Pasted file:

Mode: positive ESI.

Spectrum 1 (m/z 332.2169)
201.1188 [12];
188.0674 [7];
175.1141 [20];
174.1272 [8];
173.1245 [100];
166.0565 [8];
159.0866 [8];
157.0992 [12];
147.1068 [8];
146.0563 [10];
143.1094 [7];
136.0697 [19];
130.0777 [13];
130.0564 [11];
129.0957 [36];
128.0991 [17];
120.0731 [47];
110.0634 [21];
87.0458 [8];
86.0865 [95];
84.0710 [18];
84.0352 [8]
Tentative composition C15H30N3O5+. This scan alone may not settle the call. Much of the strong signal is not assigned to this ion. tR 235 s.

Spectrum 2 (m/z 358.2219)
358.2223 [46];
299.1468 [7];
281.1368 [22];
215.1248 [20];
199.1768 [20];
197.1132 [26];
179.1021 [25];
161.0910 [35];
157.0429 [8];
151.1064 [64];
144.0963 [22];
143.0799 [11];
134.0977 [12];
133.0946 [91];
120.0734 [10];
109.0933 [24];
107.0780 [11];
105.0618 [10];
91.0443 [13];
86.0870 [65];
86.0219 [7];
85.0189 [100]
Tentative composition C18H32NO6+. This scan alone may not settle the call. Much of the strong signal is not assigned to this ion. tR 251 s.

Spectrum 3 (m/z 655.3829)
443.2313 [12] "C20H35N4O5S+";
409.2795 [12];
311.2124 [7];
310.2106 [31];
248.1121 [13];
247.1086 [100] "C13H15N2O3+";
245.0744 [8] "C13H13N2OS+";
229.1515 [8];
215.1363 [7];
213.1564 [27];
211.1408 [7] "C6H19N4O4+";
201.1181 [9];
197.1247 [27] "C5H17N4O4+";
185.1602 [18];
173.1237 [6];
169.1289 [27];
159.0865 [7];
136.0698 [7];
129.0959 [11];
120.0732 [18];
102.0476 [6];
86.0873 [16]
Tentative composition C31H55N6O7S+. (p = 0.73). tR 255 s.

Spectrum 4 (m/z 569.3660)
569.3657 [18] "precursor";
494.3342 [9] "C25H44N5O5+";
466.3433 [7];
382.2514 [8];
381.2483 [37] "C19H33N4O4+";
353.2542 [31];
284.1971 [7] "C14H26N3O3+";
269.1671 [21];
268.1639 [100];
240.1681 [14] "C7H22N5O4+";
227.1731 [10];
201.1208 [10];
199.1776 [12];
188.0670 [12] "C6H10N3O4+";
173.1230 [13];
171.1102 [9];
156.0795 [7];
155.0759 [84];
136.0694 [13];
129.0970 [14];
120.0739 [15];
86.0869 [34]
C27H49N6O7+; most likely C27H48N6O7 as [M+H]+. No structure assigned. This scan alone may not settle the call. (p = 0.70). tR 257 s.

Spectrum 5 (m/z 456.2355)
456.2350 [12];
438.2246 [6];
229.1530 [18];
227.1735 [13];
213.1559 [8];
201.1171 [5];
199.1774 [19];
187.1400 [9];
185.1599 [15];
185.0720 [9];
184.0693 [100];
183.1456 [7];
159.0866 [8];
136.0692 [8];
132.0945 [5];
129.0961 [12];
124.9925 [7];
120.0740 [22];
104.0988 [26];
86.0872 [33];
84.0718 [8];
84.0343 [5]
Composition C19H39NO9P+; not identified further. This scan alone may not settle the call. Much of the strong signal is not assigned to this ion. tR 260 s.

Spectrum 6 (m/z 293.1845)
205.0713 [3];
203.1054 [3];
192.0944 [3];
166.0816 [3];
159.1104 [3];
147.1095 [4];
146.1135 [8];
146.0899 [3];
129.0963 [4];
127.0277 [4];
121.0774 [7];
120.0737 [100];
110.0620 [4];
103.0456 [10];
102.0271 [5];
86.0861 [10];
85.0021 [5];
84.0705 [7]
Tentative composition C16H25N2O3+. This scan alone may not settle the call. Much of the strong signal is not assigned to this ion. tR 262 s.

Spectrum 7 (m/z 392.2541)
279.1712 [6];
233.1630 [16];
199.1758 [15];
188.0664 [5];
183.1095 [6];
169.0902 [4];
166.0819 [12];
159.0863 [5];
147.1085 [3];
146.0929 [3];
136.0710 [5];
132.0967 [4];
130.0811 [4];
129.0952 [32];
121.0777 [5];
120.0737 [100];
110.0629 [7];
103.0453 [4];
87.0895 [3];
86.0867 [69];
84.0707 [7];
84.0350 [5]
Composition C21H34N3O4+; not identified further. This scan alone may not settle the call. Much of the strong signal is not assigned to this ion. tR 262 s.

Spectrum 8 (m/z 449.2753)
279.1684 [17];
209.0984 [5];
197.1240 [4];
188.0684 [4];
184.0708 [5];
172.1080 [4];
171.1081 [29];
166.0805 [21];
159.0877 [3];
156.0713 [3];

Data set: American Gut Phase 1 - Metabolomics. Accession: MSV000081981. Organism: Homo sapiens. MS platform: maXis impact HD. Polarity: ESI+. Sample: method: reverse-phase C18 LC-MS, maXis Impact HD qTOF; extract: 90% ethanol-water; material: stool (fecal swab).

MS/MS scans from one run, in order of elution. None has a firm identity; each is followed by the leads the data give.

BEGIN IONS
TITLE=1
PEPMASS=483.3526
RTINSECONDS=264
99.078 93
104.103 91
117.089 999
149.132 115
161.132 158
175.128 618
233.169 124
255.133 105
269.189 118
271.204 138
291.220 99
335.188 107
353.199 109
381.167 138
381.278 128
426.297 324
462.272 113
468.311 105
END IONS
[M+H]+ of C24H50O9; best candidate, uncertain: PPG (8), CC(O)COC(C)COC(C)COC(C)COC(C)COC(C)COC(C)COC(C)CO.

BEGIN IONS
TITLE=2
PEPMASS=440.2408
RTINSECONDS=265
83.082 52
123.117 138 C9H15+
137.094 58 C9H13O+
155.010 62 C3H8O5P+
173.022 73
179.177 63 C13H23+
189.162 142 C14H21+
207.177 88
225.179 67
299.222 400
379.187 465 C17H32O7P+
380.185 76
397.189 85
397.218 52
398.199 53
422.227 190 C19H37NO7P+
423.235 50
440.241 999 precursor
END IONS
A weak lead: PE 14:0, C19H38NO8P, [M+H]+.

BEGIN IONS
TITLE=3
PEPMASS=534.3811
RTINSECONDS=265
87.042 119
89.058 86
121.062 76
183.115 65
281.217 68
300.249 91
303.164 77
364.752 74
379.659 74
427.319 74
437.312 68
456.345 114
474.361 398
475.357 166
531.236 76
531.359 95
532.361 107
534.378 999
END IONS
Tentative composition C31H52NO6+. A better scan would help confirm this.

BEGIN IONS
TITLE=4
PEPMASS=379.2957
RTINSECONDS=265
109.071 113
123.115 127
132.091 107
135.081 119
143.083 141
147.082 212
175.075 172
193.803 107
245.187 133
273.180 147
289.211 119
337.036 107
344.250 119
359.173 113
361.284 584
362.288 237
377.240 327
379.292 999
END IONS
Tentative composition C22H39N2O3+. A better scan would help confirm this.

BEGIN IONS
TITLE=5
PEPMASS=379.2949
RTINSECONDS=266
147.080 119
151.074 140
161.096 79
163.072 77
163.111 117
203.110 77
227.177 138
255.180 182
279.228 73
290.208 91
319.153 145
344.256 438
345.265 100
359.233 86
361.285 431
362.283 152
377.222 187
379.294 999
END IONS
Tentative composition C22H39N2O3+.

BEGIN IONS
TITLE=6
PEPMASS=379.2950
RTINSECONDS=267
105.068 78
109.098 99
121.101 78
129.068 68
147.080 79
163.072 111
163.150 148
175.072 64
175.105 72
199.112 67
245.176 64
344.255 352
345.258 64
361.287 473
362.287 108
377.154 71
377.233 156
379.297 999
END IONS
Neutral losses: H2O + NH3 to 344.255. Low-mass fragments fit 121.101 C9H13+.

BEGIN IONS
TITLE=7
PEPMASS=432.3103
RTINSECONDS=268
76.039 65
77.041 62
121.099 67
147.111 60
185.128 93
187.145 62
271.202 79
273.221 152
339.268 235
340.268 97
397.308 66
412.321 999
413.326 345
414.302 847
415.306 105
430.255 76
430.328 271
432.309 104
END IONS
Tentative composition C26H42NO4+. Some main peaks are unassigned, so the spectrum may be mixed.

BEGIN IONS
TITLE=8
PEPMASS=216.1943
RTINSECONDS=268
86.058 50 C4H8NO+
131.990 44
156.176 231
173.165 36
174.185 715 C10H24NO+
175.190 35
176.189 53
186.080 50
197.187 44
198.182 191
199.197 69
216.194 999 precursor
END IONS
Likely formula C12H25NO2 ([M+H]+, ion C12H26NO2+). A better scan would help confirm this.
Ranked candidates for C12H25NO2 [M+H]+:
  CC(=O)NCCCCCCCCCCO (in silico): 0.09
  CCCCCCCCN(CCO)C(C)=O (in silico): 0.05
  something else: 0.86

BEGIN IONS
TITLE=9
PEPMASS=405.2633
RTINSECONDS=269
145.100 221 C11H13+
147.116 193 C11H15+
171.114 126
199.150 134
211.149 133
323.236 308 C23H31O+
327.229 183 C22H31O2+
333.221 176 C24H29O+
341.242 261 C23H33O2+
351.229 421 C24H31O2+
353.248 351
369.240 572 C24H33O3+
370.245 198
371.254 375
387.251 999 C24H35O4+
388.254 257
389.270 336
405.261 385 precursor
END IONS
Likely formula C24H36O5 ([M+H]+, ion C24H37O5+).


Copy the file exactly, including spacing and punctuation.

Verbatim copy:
Mode: positive ESI.

Spectrum 1 (m/z 332.2169)
201.1188 [12];
188.0674 [7];
175.1141 [20];
174.1272 [8];
173.1245 [100];
166.0565 [8];
159.0866 [8];
157.0992 [12];
147.1068 [8];
146.0563 [10];
143.1094 [7];
136.0697 [19];
130.0777 [13];
130.0564 [11];
129.0957 [36];
128.0991 [17];
120.0731 [47];
110.0634 [21];
87.0458 [8];
86.0865 [95];
84.0710 [18];
84.0352 [8]
Tentative composition C15H30N3O5+. This scan alone may not settle the call. Much of the strong signal is not assigned to this ion. tR 235 s.

Spectrum 2 (m/z 358.2219)
358.2223 [46];
299.1468 [7];
281.1368 [22];
215.1248 [20];
199.1768 [20];
197.1132 [26];
179.1021 [25];
161.0910 [35];
157.0429 [8];
151.1064 [64];
144.0963 [22];
143.0799 [11];
134.0977 [12];
133.0946 [91];
120.0734 [10];
109.0933 [24];
107.0780 [11];
105.0618 [10];
91.0443 [13];
86.0870 [65];
86.0219 [7];
85.0189 [100]
Tentative composition C18H32NO6+. This scan alone may not settle the call. Much of the strong signal is not assigned to this ion. tR 251 s.

Spectrum 3 (m/z 655.3829)
443.2313 [12] "C20H35N4O5S+";
409.2795 [12];
311.2124 [7];
310.2106 [31];
248.1121 [13];
247.1086 [100] "C13H15N2O3+";
245.0744 [8] "C13H13N2OS+";
229.1515 [8];
215.1363 [7];
213.1564 [27];
211.1408 [7] "C6H19N4O4+";
201.1181 [9];
197.1247 [27] "C5H17N4O4+";
185.1602 [18];
173.1237 [6];
169.1289 [27];
159.0865 [7];
136.0698 [7];
129.0959 [11];
120.0732 [18];
102.0476 [6];
86.0873 [16]
Tentative composition C31H55N6O7S+. (p = 0.73). tR 255 s.

Spectrum 4 (m/z 569.3660)
569.3657 [18] "precursor";
494.3342 [9] "C25H44N5O5+";
466.3433 [7];
382.2514 [8];
381.2483 [37] "C19H33N4O4+";
353.2542 [31];
284.1971 [7] "C14H26N3O3+";
269.1671 [21];
268.1639 [100];
240.1681 [14] "C7H22N5O4+";
227.1731 [10];
201.1208 [10];
199.1776 [12];
188.0670 [12] "C6H10N3O4+";
173.1230 [13];
171.1102 [9];
156.0795 [7];
155.0759 [84];
136.0694 [13];
129.0970 [14];
120.0739 [15];
86.0869 [34]
C27H49N6O7+; most likely C27H48N6O7 as [M+H]+. No structure assigned. This scan alone may not settle the call. (p = 0.70). tR 257 s.

Spectrum 5 (m/z 456.2355)
456.2350 [12];
438.2246 [6];
229.1530 [18];
227.1735 [13];
213.1559 [8];
201.1171 [5];
199.1774 [19];
187.1400 [9];
185.1599 [15];
185.0720 [9];
184.0693 [100];
183.1456 [7];
159.0866 [8];
136.0692 [8];
132.0945 [5];
129.0961 [12];
124.9925 [7];
120.0740 [22];
104.0988 [26];
86.0872 [33];
84.0718 [8];
84.0343 [5]
Composition C19H39NO9P+; not identified further. This scan alone may not settle the call. Much of the strong signal is not assigned to this ion. tR 260 s.

Spectrum 6 (m/z 293.1845)
205.0713 [3];
203.1054 [3];
192.0944 [3];
166.0816 [3];
159.1104 [3];
147.1095 [4];
146.1135 [8];
146.0899 [3];
129.0963 [4];
127.0277 [4];
121.0774 [7];
120.0737 [100];
110.0620 [4];
103.0456 [10];
102.0271 [5];
86.0861 [10];
85.0021 [5];
84.0705 [7]
Tentative composition C16H25N2O3+. This scan alone may not settle the call. Much of the strong signal is not assigned to this ion. tR 262 s.

Spectrum 7 (m/z 392.2541)
279.1712 [6];
233.1630 [16];
199.1758 [15];
188.0664 [5];
183.1095 [6];
169.0902 [4];
166.0819 [12];
159.0863 [5];
147.1085 [3];
146.0929 [3];
136.0710 [5];
132.0967 [4];
130.0811 [4];
129.0952 [32];
121.0777 [5];
120.0737 [100];
110.0629 [7];
103.0453 [4];
87.0895 [3];
86.0867 [69];
84.0707 [7];
84.0350 [5]
Composition C21H34N3O4+; not identified further. This scan alone may not settle the call. Much of the strong signal is not assigned to this ion. tR 262 s.

Spectrum 8 (m/z 449.2753)
279.1684 [17];
209.0984 [5];
197.1240 [4];
188.0684 [4];
184.0708 [5];
172.1080 [4];
171.1081 [29];
166.0805 [21];
159.0877 [3];
156.0713 [3];

Data set: American Gut Phase 1 - Metabolomics. Accession: MSV000081981. Organism: Homo sapiens. MS platform: maXis impact HD. Polarity: ESI+. Sample: method: reverse-phase C18 LC-MS, maXis Impact HD qTOF; extract: 90% ethanol-water; material: stool (fecal swab).

MS/MS scans from one run, in order of elution. None has a firm identity; each is followed by the leads the data give.

BEGIN IONS
TITLE=1
PEPMASS=483.3526
RTINSECONDS=264
99.078 93
104.103 91
117.089 999
149.132 115
161.132 158
175.128 618
233.169 124
255.133 105
269.189 118
271.204 138
291.220 99
335.188 107
353.199 109
381.167 138
381.278 128
426.297 324
462.272 113
468.311 105
END IONS
[M+H]+ of C24H50O9; best candidate, uncertain: PPG (8), CC(O)COC(C)COC(C)COC(C)COC(C)COC(C)COC(C)COC(C)CO.

BEGIN IONS
TITLE=2
PEPMASS=440.2408
RTINSECONDS=265
83.082 52
123.117 138 C9H15+
137.094 58 C9H13O+
155.010 62 C3H8O5P+
173.022 73
179.177 63 C13H23+
189.162 142 C14H21+
207.177 88
225.179 67
299.222 400
379.187 465 C17H32O7P+
380.185 76
397.189 85
397.218 52
398.199 53
422.227 190 C19H37NO7P+
423.235 50
440.241 999 precursor
END IONS
A weak lead: PE 14:0, C19H38NO8P, [M+H]+.

BEGIN IONS
TITLE=3
PEPMASS=534.3811
RTINSECONDS=265
87.042 119
89.058 86
121.062 76
183.115 65
281.217 68
300.249 91
303.164 77
364.752 74
379.659 74
427.319 74
437.312 68
456.345 114
474.361 398
475.357 166
531.236 76
531.359 95
532.361 107
534.378 999
END IONS
Tentative composition C31H52NO6+. A better scan would help confirm this.

BEGIN IONS
TITLE=4
PEPMASS=379.2957
RTINSECONDS=265
109.071 113
123.115 127
132.091 107
135.081 119
143.083 141
147.082 212
175.075 172
193.803 107
245.187 133
273.180 147
289.211 119
337.036 107
344.250 119
359.173 113
361.284 584
362.288 237
377.240 327
379.292 999
END IONS
Tentative composition C22H39N2O3+. A better scan would help confirm this.

BEGIN IONS
TITLE=5
PEPMASS=379.2949
RTINSECONDS=266
147.080 119
151.074 140
161.096 79
163.072 77
163.111 117
203.110 77
227.177 138
255.180 182
279.228 73
290.208 91
319.153 145
344.256 438
345.265 100
359.233 86
361.285 431
362.283 152
377.222 187
379.294 999
END IONS
Tentative composition C22H39N2O3+.

BEGIN IONS
TITLE=6
PEPMASS=379.2950
RTINSECONDS=267
105.068 78
109.098 99
121.101 78
129.068 68
147.080 79
163.072 111
163.150 148
175.072 64
175.105 72
199.112 67
245.176 64
344.255 352
345.258 64
361.287 473
362.287 108
377.154 71
377.233 156
379.297 999
END IONS
Neutral losses: H2O + NH3 to 344.255. Low-mass fragments fit 121.101 C9H13+.

BEGIN IONS
TITLE=7
PEPMASS=432.3103
RTINSECONDS=268
76.039 65
77.041 62
121.099 67
147.111 60
185.128 93
187.145 62
271.202 79
273.221 152
339.268 235
340.268 97
397.308 66
412.321 999
413.326 345
414.302 847
415.306 105
430.255 76
430.328 271
432.309 104
END IONS
Tentative composition C26H42NO4+. Some main peaks are unassigned, so the spectrum may be mixed.

BEGIN IONS
TITLE=8
PEPMASS=216.1943
RTINSECONDS=268
86.058 50 C4H8NO+
131.990 44
156.176 231
173.165 36
174.185 715 C10H24NO+
175.190 35
176.189 53
186.080 50
197.187 44
198.182 191
199.197 69
216.194 999 precursor
END IONS
Likely formula C12H25NO2 ([M+H]+, ion C12H26NO2+). A better scan would help confirm this.
Ranked candidates for C12H25NO2 [M+H]+:
  CC(=O)NCCCCCCCCCCO (in silico): 0.09
  CCCCCCCCN(CCO)C(C)=O (in silico): 0.05
  something else: 0.86

BEGIN IONS
TITLE=9
PEPMASS=405.2633
RTINSECONDS=269
145.100 221 C11H13+
147.116 193 C11H15+
171.114 126
199.150 134
211.149 133
323.236 308 C23H31O+
327.229 183 C22H31O2+
333.221 176 C24H29O+
341.242 261 C23H33O2+
351.229 421 C24H31O2+
353.248 351
369.240 572 C24H33O3+
370.245 198
371.254 375
387.251 999 C24H35O4+
388.254 257
389.270 336
405.261 385 precursor
END IONS
Likely formula C24H36O5 ([M+H]+, ion C24H37O5+).